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Education to Confront Climate Change

This year (2011), we finished our second year of working in a project that trains cross-cultural environmental educators in coordination with the National Council for the Promotion of Education (CONAFE). During the first phase of the project in 2010, we trained 28 youth from the Rarámuri and Ódami indigenous peoples and mestizos from the municipalities of Guadalupe y Calvo, Balleza, Guachochi, Batopilas, Nonoava, and Morelos in the state of Chihuahua, Mexico.

In the training workshops, the youth participated in the construction of conservation concepts and practices which are appropriate to their cultures.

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In the second phase, implemented from June 2010 to May 2011, six training workshops were given in which 60 youth assistants, trainers, tutors, and CONAFE community instructors participated; the latter focus on the education of girls and boys in 54 communities in the Baborigame region, in the municipality of Guadalupe y Calvo.

During the workshops, issues such as the following were discussed: the effects of climate change and their relationship to commercial deforestation and deforestation caused by local villagers. Practical workshops were given on the theory of alternative measures to deforestation: reforestation, conservation, soil restoration, wood-saving stoves, and the prevention and control of forest fires.

The project also included research to document traditional knowledge held by the elderly Rarámuri and Ódami women and men regarding nature and the practices related to the utilization and care of the forest. The last project activity was an exchange between the elderly and the trainees. During the exchange, the elderly shared their knowledge about traditional forest conservation practices, while the youth explained to them what they had learned during the training workshops.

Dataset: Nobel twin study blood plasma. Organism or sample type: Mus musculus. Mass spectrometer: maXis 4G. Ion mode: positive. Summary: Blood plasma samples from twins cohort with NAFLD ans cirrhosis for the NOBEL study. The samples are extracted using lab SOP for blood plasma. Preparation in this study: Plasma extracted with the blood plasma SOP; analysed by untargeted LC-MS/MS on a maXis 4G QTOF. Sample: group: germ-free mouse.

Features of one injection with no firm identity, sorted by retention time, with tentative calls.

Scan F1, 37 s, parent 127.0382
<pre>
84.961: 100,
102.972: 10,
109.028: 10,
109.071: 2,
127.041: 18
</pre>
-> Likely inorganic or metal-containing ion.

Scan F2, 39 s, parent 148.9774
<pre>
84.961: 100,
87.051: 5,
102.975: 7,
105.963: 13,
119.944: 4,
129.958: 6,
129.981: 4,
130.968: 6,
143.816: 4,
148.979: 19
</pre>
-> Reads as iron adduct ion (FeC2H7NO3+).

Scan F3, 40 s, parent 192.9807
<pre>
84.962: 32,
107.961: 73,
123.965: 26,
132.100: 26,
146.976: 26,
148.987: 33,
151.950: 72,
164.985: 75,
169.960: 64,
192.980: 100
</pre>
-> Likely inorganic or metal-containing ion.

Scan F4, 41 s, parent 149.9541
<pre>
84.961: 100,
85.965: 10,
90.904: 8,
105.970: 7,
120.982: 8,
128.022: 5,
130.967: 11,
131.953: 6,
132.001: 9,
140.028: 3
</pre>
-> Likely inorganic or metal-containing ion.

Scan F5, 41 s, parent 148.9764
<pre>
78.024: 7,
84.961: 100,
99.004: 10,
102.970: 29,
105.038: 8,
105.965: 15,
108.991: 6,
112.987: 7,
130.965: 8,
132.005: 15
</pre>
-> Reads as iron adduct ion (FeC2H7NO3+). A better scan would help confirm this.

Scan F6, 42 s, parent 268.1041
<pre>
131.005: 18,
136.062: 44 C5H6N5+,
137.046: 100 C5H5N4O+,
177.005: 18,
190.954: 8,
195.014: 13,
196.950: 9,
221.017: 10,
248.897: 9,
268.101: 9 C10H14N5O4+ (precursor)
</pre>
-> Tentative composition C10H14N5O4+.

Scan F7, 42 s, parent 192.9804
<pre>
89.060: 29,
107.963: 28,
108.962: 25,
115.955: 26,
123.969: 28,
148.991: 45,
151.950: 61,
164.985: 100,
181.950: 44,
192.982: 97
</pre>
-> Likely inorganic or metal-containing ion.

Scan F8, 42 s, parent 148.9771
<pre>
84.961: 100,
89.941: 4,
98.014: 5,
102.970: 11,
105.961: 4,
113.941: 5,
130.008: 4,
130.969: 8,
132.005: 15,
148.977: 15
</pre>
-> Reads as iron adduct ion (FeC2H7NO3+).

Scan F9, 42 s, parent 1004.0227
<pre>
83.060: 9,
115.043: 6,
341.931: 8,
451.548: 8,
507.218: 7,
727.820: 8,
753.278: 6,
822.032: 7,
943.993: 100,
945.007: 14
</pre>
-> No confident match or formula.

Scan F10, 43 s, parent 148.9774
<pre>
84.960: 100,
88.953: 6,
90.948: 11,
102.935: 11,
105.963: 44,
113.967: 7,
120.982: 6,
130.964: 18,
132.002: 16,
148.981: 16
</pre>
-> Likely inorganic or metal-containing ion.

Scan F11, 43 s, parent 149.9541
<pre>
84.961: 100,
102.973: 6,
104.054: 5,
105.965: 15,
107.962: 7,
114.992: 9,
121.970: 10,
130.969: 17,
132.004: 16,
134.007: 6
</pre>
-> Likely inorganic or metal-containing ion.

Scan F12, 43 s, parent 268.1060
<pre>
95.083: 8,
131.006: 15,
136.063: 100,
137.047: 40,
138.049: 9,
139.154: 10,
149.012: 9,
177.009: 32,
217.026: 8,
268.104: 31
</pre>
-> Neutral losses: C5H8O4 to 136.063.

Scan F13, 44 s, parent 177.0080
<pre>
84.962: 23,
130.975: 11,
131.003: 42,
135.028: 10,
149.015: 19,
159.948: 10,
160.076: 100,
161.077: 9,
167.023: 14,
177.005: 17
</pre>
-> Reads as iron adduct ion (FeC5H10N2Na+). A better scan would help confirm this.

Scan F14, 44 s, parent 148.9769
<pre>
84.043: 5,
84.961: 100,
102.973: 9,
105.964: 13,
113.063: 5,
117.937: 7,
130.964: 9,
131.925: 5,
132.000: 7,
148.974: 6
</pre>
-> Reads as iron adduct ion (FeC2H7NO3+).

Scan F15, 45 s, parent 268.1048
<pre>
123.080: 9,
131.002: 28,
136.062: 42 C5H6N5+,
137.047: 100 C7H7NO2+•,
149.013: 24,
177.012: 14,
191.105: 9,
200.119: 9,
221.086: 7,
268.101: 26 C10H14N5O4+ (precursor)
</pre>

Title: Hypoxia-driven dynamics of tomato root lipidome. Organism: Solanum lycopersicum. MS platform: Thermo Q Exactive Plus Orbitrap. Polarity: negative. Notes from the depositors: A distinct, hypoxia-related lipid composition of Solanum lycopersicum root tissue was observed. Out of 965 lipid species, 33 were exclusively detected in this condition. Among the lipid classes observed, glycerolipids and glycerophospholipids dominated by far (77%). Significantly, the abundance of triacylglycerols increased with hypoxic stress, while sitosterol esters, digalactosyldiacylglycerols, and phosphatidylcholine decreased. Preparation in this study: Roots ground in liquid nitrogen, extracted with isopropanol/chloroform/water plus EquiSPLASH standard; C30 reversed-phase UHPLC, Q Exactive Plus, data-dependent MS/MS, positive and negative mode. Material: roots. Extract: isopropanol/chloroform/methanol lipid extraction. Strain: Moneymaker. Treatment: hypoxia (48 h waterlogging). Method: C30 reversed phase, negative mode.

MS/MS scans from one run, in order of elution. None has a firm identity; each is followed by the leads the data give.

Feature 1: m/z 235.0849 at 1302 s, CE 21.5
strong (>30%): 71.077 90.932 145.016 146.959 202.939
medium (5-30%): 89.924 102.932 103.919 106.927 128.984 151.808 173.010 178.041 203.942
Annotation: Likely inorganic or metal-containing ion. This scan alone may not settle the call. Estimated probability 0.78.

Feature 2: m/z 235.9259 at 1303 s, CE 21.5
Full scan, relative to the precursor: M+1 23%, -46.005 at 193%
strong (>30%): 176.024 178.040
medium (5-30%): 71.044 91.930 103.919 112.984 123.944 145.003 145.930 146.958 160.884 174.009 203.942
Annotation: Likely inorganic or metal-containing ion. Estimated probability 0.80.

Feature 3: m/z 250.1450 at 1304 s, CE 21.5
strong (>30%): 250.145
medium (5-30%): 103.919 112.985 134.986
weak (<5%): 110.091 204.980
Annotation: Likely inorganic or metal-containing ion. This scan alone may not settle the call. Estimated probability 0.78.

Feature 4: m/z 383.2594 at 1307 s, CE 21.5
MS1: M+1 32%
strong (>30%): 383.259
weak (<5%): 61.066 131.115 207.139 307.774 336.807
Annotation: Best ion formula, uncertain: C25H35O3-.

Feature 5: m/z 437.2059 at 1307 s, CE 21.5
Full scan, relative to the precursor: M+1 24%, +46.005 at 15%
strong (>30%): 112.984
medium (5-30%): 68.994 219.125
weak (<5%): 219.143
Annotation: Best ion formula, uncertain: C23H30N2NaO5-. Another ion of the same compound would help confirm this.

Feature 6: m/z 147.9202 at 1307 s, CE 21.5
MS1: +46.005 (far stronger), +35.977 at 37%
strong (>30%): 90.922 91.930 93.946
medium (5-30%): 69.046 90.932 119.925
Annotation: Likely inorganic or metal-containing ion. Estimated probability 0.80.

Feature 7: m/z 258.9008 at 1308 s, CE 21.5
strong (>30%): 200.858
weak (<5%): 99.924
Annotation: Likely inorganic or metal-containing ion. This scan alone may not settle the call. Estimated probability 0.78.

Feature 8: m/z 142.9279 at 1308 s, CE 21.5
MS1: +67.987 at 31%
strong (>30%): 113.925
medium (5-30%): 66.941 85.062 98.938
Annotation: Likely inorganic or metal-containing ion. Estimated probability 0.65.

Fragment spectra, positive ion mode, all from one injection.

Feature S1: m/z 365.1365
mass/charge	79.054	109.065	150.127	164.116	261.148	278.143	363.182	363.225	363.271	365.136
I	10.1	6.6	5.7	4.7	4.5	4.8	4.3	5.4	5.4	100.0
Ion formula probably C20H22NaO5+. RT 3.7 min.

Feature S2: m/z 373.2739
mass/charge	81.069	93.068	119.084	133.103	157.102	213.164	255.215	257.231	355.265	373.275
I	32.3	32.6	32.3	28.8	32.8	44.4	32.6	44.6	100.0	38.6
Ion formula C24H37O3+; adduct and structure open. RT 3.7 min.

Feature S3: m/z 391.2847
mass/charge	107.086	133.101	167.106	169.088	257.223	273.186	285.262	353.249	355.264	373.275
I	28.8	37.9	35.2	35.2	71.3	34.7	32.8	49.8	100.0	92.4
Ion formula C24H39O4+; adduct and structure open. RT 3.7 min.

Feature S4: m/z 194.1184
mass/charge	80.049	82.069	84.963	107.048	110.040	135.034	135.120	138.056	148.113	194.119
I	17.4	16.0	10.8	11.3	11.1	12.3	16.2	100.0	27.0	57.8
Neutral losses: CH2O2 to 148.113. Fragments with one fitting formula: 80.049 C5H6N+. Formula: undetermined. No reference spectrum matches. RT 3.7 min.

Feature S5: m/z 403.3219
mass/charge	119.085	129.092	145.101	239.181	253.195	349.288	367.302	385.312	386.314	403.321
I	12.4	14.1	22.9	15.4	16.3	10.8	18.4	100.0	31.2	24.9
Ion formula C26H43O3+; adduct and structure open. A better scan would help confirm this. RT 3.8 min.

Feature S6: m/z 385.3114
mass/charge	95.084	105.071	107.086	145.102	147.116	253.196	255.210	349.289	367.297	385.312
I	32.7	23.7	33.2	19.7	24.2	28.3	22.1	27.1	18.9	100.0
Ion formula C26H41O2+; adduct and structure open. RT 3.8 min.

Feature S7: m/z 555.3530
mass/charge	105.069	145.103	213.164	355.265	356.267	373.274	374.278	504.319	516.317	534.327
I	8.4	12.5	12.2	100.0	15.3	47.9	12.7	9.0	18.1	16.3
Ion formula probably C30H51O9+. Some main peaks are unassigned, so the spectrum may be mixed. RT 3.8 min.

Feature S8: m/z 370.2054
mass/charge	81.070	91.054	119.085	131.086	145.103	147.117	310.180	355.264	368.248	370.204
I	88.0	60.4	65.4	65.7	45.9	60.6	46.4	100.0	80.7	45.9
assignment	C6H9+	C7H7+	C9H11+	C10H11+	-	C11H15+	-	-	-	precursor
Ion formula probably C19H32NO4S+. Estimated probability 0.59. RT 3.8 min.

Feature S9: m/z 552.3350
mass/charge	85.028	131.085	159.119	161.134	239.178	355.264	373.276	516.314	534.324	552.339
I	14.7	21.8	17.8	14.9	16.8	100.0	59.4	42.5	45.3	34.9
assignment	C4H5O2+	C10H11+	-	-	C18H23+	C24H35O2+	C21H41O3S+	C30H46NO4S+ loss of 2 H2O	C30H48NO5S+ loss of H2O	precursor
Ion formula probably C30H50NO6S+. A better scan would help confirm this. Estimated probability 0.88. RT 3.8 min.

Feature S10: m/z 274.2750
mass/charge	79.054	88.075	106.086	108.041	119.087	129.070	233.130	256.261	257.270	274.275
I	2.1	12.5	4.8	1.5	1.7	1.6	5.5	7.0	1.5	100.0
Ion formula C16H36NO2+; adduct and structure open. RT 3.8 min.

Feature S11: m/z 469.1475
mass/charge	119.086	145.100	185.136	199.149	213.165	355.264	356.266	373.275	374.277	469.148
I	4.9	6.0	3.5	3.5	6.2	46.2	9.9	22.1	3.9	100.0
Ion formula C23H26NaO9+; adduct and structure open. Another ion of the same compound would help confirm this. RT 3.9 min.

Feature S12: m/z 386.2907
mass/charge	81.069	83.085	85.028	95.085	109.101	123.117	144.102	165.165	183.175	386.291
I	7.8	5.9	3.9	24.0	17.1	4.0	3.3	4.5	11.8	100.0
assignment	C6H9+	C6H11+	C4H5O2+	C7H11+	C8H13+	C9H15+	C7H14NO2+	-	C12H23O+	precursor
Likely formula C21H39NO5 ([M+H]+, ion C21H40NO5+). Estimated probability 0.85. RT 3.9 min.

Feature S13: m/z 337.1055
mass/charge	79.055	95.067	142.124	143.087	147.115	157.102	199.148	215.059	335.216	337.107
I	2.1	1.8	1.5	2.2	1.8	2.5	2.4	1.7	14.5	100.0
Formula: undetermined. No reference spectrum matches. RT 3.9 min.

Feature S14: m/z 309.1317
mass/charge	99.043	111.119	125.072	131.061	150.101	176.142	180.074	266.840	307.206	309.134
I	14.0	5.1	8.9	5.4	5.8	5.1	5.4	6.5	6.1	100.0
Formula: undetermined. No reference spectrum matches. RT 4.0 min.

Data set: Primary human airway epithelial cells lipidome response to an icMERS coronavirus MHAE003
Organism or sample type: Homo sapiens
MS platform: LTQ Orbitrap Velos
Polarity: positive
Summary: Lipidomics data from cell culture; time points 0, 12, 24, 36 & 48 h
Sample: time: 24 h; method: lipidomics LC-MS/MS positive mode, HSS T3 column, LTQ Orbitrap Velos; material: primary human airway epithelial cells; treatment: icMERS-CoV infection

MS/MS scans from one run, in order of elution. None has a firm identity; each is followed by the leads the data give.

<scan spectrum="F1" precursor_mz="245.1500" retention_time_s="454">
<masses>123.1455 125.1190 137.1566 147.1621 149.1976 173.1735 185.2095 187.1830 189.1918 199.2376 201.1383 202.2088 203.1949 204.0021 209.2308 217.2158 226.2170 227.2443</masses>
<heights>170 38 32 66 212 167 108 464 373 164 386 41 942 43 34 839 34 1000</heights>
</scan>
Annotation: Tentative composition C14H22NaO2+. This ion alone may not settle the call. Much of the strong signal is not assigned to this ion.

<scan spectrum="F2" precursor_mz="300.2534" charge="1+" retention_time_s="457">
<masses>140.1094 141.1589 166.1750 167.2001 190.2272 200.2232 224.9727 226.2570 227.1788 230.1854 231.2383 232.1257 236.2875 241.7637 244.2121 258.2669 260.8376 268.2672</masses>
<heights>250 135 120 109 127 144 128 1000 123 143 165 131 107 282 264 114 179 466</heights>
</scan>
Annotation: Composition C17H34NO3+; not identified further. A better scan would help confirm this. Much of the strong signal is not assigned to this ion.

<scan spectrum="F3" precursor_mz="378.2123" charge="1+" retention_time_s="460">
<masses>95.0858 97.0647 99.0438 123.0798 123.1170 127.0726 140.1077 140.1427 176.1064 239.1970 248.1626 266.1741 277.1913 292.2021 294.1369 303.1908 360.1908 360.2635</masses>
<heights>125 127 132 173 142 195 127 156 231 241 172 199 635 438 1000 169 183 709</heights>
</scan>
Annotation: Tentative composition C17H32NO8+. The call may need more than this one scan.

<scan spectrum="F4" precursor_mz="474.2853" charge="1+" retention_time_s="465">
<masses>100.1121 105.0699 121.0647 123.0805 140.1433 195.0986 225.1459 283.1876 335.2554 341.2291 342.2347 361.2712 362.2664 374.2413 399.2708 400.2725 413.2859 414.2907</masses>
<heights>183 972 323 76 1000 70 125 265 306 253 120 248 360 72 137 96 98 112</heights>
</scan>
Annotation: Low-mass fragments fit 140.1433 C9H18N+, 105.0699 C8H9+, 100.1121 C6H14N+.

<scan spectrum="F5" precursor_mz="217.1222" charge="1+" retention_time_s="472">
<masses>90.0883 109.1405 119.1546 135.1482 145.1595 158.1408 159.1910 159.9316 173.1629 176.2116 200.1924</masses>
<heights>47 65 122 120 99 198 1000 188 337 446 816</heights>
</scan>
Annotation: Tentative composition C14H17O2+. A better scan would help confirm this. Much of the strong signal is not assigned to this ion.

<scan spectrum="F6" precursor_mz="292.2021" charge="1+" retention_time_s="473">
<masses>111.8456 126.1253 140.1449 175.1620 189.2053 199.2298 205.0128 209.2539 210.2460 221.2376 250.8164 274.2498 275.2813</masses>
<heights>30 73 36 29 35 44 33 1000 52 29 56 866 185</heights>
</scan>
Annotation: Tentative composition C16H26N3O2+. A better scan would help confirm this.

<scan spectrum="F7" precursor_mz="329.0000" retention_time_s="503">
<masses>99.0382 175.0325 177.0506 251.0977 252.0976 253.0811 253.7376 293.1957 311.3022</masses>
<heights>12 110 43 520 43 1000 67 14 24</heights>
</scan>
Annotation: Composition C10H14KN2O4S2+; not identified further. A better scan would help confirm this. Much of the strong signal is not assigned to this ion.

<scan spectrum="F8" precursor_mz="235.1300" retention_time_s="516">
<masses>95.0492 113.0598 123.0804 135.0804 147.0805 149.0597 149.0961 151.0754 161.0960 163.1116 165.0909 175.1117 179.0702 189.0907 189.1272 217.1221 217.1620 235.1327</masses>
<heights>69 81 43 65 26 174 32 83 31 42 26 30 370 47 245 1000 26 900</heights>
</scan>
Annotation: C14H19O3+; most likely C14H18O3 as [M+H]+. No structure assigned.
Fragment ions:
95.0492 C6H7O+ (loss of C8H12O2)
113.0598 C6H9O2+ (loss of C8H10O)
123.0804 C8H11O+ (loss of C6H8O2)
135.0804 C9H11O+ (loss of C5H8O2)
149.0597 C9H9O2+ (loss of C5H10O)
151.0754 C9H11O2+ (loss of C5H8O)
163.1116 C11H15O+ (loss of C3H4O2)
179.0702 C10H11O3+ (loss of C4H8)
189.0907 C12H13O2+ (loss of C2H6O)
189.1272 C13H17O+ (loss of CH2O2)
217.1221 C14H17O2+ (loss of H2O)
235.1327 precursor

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With the material compiled from the workshops, what was expressed by the elderly women and men during the research phase, and the information provided by specialists, we created a radio series named "The Forest in Our Hands," which comprises six radio programs lasting 10 minutes each and 10 three-minute-long radio skits. Similarly, we created a methodological guide for conservation entitled "Taking Care of the World: Down with Climate Change!" Both the audio and print materials were developed in three languages: Ódami, Rarámuri, and Spanish.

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Alianza Sierra Madre, A.C.

 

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